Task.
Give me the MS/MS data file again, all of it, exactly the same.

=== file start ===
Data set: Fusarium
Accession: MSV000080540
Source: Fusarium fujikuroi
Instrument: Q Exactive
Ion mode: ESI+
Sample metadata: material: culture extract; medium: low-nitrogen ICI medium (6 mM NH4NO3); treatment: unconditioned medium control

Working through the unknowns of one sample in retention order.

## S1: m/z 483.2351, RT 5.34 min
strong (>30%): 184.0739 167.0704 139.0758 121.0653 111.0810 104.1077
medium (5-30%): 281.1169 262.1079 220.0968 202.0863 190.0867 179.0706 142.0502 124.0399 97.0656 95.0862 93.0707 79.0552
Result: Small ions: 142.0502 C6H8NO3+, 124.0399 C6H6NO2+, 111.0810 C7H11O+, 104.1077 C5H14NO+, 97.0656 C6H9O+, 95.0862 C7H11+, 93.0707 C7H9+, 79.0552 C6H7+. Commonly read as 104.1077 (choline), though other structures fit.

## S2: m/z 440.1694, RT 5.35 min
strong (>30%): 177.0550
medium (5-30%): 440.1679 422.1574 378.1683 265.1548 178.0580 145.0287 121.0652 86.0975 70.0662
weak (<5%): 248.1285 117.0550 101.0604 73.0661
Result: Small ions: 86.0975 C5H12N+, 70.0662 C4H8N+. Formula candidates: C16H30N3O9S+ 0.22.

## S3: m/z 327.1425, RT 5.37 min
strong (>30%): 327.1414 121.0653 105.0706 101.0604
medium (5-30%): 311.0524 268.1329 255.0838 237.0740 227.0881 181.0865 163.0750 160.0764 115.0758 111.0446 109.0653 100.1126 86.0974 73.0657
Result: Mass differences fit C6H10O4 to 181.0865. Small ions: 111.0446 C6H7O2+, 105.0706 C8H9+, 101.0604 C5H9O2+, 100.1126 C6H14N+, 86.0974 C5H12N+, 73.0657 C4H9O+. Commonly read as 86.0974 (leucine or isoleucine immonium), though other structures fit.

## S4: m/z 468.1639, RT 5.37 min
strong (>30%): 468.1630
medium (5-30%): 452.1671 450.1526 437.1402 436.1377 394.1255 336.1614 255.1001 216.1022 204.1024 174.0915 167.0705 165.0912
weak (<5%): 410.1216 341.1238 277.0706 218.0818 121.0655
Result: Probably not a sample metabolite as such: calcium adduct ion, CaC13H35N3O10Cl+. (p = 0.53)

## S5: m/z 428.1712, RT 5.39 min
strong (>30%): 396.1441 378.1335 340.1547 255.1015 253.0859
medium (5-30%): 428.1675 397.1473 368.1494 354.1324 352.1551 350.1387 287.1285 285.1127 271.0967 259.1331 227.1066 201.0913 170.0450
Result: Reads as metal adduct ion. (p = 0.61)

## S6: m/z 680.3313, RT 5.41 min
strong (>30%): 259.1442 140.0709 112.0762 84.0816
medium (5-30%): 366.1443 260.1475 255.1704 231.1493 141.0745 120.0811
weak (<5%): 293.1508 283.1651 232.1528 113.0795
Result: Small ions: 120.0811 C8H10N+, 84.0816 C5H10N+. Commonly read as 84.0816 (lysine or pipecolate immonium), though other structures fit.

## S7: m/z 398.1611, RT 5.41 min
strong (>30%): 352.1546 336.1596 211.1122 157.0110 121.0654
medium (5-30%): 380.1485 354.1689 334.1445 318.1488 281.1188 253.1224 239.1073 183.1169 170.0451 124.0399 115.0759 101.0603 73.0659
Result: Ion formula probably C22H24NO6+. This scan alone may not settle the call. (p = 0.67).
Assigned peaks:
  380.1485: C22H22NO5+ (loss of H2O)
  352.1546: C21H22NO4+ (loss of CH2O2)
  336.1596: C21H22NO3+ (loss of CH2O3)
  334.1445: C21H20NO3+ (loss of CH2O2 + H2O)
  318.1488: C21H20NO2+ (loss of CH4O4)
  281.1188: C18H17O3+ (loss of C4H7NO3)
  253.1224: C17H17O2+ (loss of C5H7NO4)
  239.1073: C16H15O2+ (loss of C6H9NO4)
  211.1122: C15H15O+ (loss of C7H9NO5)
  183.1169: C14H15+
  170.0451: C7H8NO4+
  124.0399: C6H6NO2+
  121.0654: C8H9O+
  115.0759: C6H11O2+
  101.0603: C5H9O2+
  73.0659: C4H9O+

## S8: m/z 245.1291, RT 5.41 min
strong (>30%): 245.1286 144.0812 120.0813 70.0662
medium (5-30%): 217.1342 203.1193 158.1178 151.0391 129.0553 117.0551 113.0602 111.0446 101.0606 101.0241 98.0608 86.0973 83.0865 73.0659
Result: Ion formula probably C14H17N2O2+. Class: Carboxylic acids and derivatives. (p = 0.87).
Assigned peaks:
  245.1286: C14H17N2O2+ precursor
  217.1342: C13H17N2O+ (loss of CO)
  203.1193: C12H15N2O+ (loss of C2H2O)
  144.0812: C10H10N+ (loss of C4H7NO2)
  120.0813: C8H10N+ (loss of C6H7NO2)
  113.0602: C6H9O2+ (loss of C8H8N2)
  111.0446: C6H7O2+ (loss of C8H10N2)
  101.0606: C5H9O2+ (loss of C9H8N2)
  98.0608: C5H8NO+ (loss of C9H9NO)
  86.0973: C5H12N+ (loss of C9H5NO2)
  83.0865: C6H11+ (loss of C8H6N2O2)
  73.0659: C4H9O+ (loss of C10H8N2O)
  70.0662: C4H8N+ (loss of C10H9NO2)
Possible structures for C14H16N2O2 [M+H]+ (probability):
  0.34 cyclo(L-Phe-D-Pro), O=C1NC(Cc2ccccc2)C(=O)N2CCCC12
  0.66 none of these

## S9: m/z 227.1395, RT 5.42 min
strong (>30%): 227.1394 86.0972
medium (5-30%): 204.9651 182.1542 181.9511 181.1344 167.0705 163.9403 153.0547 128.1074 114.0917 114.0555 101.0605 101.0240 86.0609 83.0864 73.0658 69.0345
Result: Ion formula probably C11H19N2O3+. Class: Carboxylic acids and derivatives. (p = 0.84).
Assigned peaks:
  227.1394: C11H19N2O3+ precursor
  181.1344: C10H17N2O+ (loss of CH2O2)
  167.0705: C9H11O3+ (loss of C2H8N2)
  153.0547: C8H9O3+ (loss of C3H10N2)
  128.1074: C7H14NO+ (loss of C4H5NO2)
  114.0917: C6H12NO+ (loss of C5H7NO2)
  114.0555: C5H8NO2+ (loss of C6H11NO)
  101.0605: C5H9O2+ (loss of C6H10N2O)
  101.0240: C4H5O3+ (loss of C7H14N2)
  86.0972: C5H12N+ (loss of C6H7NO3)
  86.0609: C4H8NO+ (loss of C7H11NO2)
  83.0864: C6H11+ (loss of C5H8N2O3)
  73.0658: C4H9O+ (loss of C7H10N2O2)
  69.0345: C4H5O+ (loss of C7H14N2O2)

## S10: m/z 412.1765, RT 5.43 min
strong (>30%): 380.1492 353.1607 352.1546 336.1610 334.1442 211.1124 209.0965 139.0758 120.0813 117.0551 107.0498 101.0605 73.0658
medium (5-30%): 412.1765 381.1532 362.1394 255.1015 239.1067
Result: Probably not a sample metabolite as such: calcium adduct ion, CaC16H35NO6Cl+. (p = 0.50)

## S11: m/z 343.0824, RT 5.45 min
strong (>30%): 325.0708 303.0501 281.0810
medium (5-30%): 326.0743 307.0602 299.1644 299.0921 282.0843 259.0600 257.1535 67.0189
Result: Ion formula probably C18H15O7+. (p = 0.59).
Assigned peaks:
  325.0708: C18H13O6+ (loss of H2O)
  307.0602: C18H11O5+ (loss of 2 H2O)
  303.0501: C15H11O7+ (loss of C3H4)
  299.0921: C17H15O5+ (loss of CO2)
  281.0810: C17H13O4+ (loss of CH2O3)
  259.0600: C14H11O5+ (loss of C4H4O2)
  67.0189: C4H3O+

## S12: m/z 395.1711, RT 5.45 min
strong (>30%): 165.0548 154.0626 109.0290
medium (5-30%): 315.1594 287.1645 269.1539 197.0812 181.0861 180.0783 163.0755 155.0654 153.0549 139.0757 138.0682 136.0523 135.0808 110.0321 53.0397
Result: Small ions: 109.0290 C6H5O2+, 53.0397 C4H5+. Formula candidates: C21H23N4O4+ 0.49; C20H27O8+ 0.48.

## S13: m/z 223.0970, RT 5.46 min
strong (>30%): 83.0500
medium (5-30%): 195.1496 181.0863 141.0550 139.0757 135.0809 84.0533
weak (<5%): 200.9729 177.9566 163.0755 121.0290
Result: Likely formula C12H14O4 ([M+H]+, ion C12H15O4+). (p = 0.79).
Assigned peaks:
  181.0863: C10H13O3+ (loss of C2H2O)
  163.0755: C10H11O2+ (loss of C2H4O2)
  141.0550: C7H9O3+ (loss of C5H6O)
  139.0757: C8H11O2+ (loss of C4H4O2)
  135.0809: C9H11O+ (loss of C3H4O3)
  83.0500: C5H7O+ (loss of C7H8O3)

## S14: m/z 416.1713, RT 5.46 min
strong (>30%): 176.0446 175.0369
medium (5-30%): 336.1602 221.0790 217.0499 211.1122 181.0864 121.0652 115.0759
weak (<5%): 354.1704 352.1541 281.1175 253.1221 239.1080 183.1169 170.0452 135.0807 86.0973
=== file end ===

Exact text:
Data set: Fusarium
Accession: MSV000080540
Source: Fusarium fujikuroi
Instrument: Q Exactive
Ion mode: ESI+
Sample metadata: material: culture extract; medium: low-nitrogen ICI medium (6 mM NH4NO3); treatment: unconditioned medium control

Working through the unknowns of one sample in retention order.

## S1: m/z 483.2351, RT 5.34 min
strong (>30%): 184.0739 167.0704 139.0758 121.0653 111.0810 104.1077
medium (5-30%): 281.1169 262.1079 220.0968 202.0863 190.0867 179.0706 142.0502 124.0399 97.0656 95.0862 93.0707 79.0552
Result: Small ions: 142.0502 C6H8NO3+, 124.0399 C6H6NO2+, 111.0810 C7H11O+, 104.1077 C5H14NO+, 97.0656 C6H9O+, 95.0862 C7H11+, 93.0707 C7H9+, 79.0552 C6H7+. Commonly read as 104.1077 (choline), though other structures fit.

## S2: m/z 440.1694, RT 5.35 min
strong (>30%): 177.0550
medium (5-30%): 440.1679 422.1574 378.1683 265.1548 178.0580 145.0287 121.0652 86.0975 70.0662
weak (<5%): 248.1285 117.0550 101.0604 73.0661
Result: Small ions: 86.0975 C5H12N+, 70.0662 C4H8N+. Formula candidates: C16H30N3O9S+ 0.22.

## S3: m/z 327.1425, RT 5.37 min
strong (>30%): 327.1414 121.0653 105.0706 101.0604
medium (5-30%): 311.0524 268.1329 255.0838 237.0740 227.0881 181.0865 163.0750 160.0764 115.0758 111.0446 109.0653 100.1126 86.0974 73.0657
Result: Mass differences fit C6H10O4 to 181.0865. Small ions: 111.0446 C6H7O2+, 105.0706 C8H9+, 101.0604 C5H9O2+, 100.1126 C6H14N+, 86.0974 C5H12N+, 73.0657 C4H9O+. Commonly read as 86.0974 (leucine or isoleucine immonium), though other structures fit.

## S4: m/z 468.1639, RT 5.37 min
strong (>30%): 468.1630
medium (5-30%): 452.1671 450.1526 437.1402 436.1377 394.1255 336.1614 255.1001 216.1022 204.1024 174.0915 167.0705 165.0912
weak (<5%): 410.1216 341.1238 277.0706 218.0818 121.0655
Result: Probably not a sample metabolite as such: calcium adduct ion, CaC13H35N3O10Cl+. (p = 0.53)

## S5: m/z 428.1712, RT 5.39 min
strong (>30%): 396.1441 378.1335 340.1547 255.1015 253.0859
medium (5-30%): 428.1675 397.1473 368.1494 354.1324 352.1551 350.1387 287.1285 285.1127 271.0967 259.1331 227.1066 201.0913 170.0450
Result: Reads as metal adduct ion. (p = 0.61)

## S6: m/z 680.3313, RT 5.41 min
strong (>30%): 259.1442 140.0709 112.0762 84.0816
medium (5-30%): 366.1443 260.1475 255.1704 231.1493 141.0745 120.0811
weak (<5%): 293.1508 283.1651 232.1528 113.0795
Result: Small ions: 120.0811 C8H10N+, 84.0816 C5H10N+. Commonly read as 84.0816 (lysine or pipecolate immonium), though other structures fit.

## S7: m/z 398.1611, RT 5.41 min
strong (>30%): 352.1546 336.1596 211.1122 157.0110 121.0654
medium (5-30%): 380.1485 354.1689 334.1445 318.1488 281.1188 253.1224 239.1073 183.1169 170.0451 124.0399 115.0759 101.0603 73.0659
Result: Ion formula probably C22H24NO6+. This scan alone may not settle the call. (p = 0.67).
Assigned peaks:
  380.1485: C22H22NO5+ (loss of H2O)
  352.1546: C21H22NO4+ (loss of CH2O2)
  336.1596: C21H22NO3+ (loss of CH2O3)
  334.1445: C21H20NO3+ (loss of CH2O2 + H2O)
  318.1488: C21H20NO2+ (loss of CH4O4)
  281.1188: C18H17O3+ (loss of C4H7NO3)
  253.1224: C17H17O2+ (loss of C5H7NO4)
  239.1073: C16H15O2+ (loss of C6H9NO4)
  211.1122: C15H15O+ (loss of C7H9NO5)
  183.1169: C14H15+
  170.0451: C7H8NO4+
  124.0399: C6H6NO2+
  121.0654: C8H9O+
  115.0759: C6H11O2+
  101.0603: C5H9O2+
  73.0659: C4H9O+

## S8: m/z 245.1291, RT 5.41 min
strong (>30%): 245.1286 144.0812 120.0813 70.0662
medium (5-30%): 217.1342 203.1193 158.1178 151.0391 129.0553 117.0551 113.0602 111.0446 101.0606 101.0241 98.0608 86.0973 83.0865 73.0659
Result: Ion formula probably C14H17N2O2+. Class: Carboxylic acids and derivatives. (p = 0.87).
Assigned peaks:
  245.1286: C14H17N2O2+ precursor
  217.1342: C13H17N2O+ (loss of CO)
  203.1193: C12H15N2O+ (loss of C2H2O)
  144.0812: C10H10N+ (loss of C4H7NO2)
  120.0813: C8H10N+ (loss of C6H7NO2)
  113.0602: C6H9O2+ (loss of C8H8N2)
  111.0446: C6H7O2+ (loss of C8H10N2)
  101.0606: C5H9O2+ (loss of C9H8N2)
  98.0608: C5H8NO+ (loss of C9H9NO)
  86.0973: C5H12N+ (loss of C9H5NO2)
  83.0865: C6H11+ (loss of C8H6N2O2)
  73.0659: C4H9O+ (loss of C10H8N2O)
  70.0662: C4H8N+ (loss of C10H9NO2)
Possible structures for C14H16N2O2 [M+H]+ (probability):
  0.34 cyclo(L-Phe-D-Pro), O=C1NC(Cc2ccccc2)C(=O)N2CCCC12
  0.66 none of these

## S9: m/z 227.1395, RT 5.42 min
strong (>30%): 227.1394 86.0972
medium (5-30%): 204.9651 182.1542 181.9511 181.1344 167.0705 163.9403 153.0547 128.1074 114.0917 114.0555 101.0605 101.0240 86.0609 83.0864 73.0658 69.0345
Result: Ion formula probably C11H19N2O3+. Class: Carboxylic acids and derivatives. (p = 0.84).
Assigned peaks:
  227.1394: C11H19N2O3+ precursor
  181.1344: C10H17N2O+ (loss of CH2O2)
  167.0705: C9H11O3+ (loss of C2H8N2)
  153.0547: C8H9O3+ (loss of C3H10N2)
  128.1074: C7H14NO+ (loss of C4H5NO2)
  114.0917: C6H12NO+ (loss of C5H7NO2)
  114.0555: C5H8NO2+ (loss of C6H11NO)
  101.0605: C5H9O2+ (loss of C6H10N2O)
  101.0240: C4H5O3+ (loss of C7H14N2)
  86.0972: C5H12N+ (loss of C6H7NO3)
  86.0609: C4H8NO+ (loss of C7H11NO2)
  83.0864: C6H11+ (loss of C5H8N2O3)
  73.0658: C4H9O+ (loss of C7H10N2O2)
  69.0345: C4H5O+ (loss of C7H14N2O2)

## S10: m/z 412.1765, RT 5.43 min
strong (>30%): 380.1492 353.1607 352.1546 336.1610 334.1442 211.1124 209.0965 139.0758 120.0813 117.0551 107.0498 101.0605 73.0658
medium (5-30%): 412.1765 381.1532 362.1394 255.1015 239.1067
Result: Probably not a sample metabolite as such: calcium adduct ion, CaC16H35NO6Cl+. (p = 0.50)

## S11: m/z 343.0824, RT 5.45 min
strong (>30%): 325.0708 303.0501 281.0810
medium (5-30%): 326.0743 307.0602 299.1644 299.0921 282.0843 259.0600 257.1535 67.0189
Result: Ion formula probably C18H15O7+. (p = 0.59).
Assigned peaks:
  325.0708: C18H13O6+ (loss of H2O)
  307.0602: C18H11O5+ (loss of 2 H2O)
  303.0501: C15H11O7+ (loss of C3H4)
  299.0921: C17H15O5+ (loss of CO2)
  281.0810: C17H13O4+ (loss of CH2O3)
  259.0600: C14H11O5+ (loss of C4H4O2)
  67.0189: C4H3O+

## S12: m/z 395.1711, RT 5.45 min
strong (>30%): 165.0548 154.0626 109.0290
medium (5-30%): 315.1594 287.1645 269.1539 197.0812 181.0861 180.0783 163.0755 155.0654 153.0549 139.0757 138.0682 136.0523 135.0808 110.0321 53.0397
Result: Small ions: 109.0290 C6H5O2+, 53.0397 C4H5+. Formula candidates: C21H23N4O4+ 0.49; C20H27O8+ 0.48.

## S13: m/z 223.0970, RT 5.46 min
strong (>30%): 83.0500
medium (5-30%): 195.1496 181.0863 141.0550 139.0757 135.0809 84.0533
weak (<5%): 200.9729 177.9566 163.0755 121.0290
Result: Likely formula C12H14O4 ([M+H]+, ion C12H15O4+). (p = 0.79).
Assigned peaks:
  181.0863: C10H13O3+ (loss of C2H2O)
  163.0755: C10H11O2+ (loss of C2H4O2)
  141.0550: C7H9O3+ (loss of C5H6O)
  139.0757: C8H11O2+ (loss of C4H4O2)
  135.0809: C9H11O+ (loss of C3H4O3)
  83.0500: C5H7O+ (loss of C7H8O3)

## S14: m/z 416.1713, RT 5.46 min
strong (>30%): 176.0446 175.0369
medium (5-30%): 336.1602 221.0790 217.0499 211.1122 181.0864 121.0652 115.0759
weak (<5%): 354.1704 352.1541 281.1175 253.1221 239.1080 183.1169 170.0452 135.0807 86.0973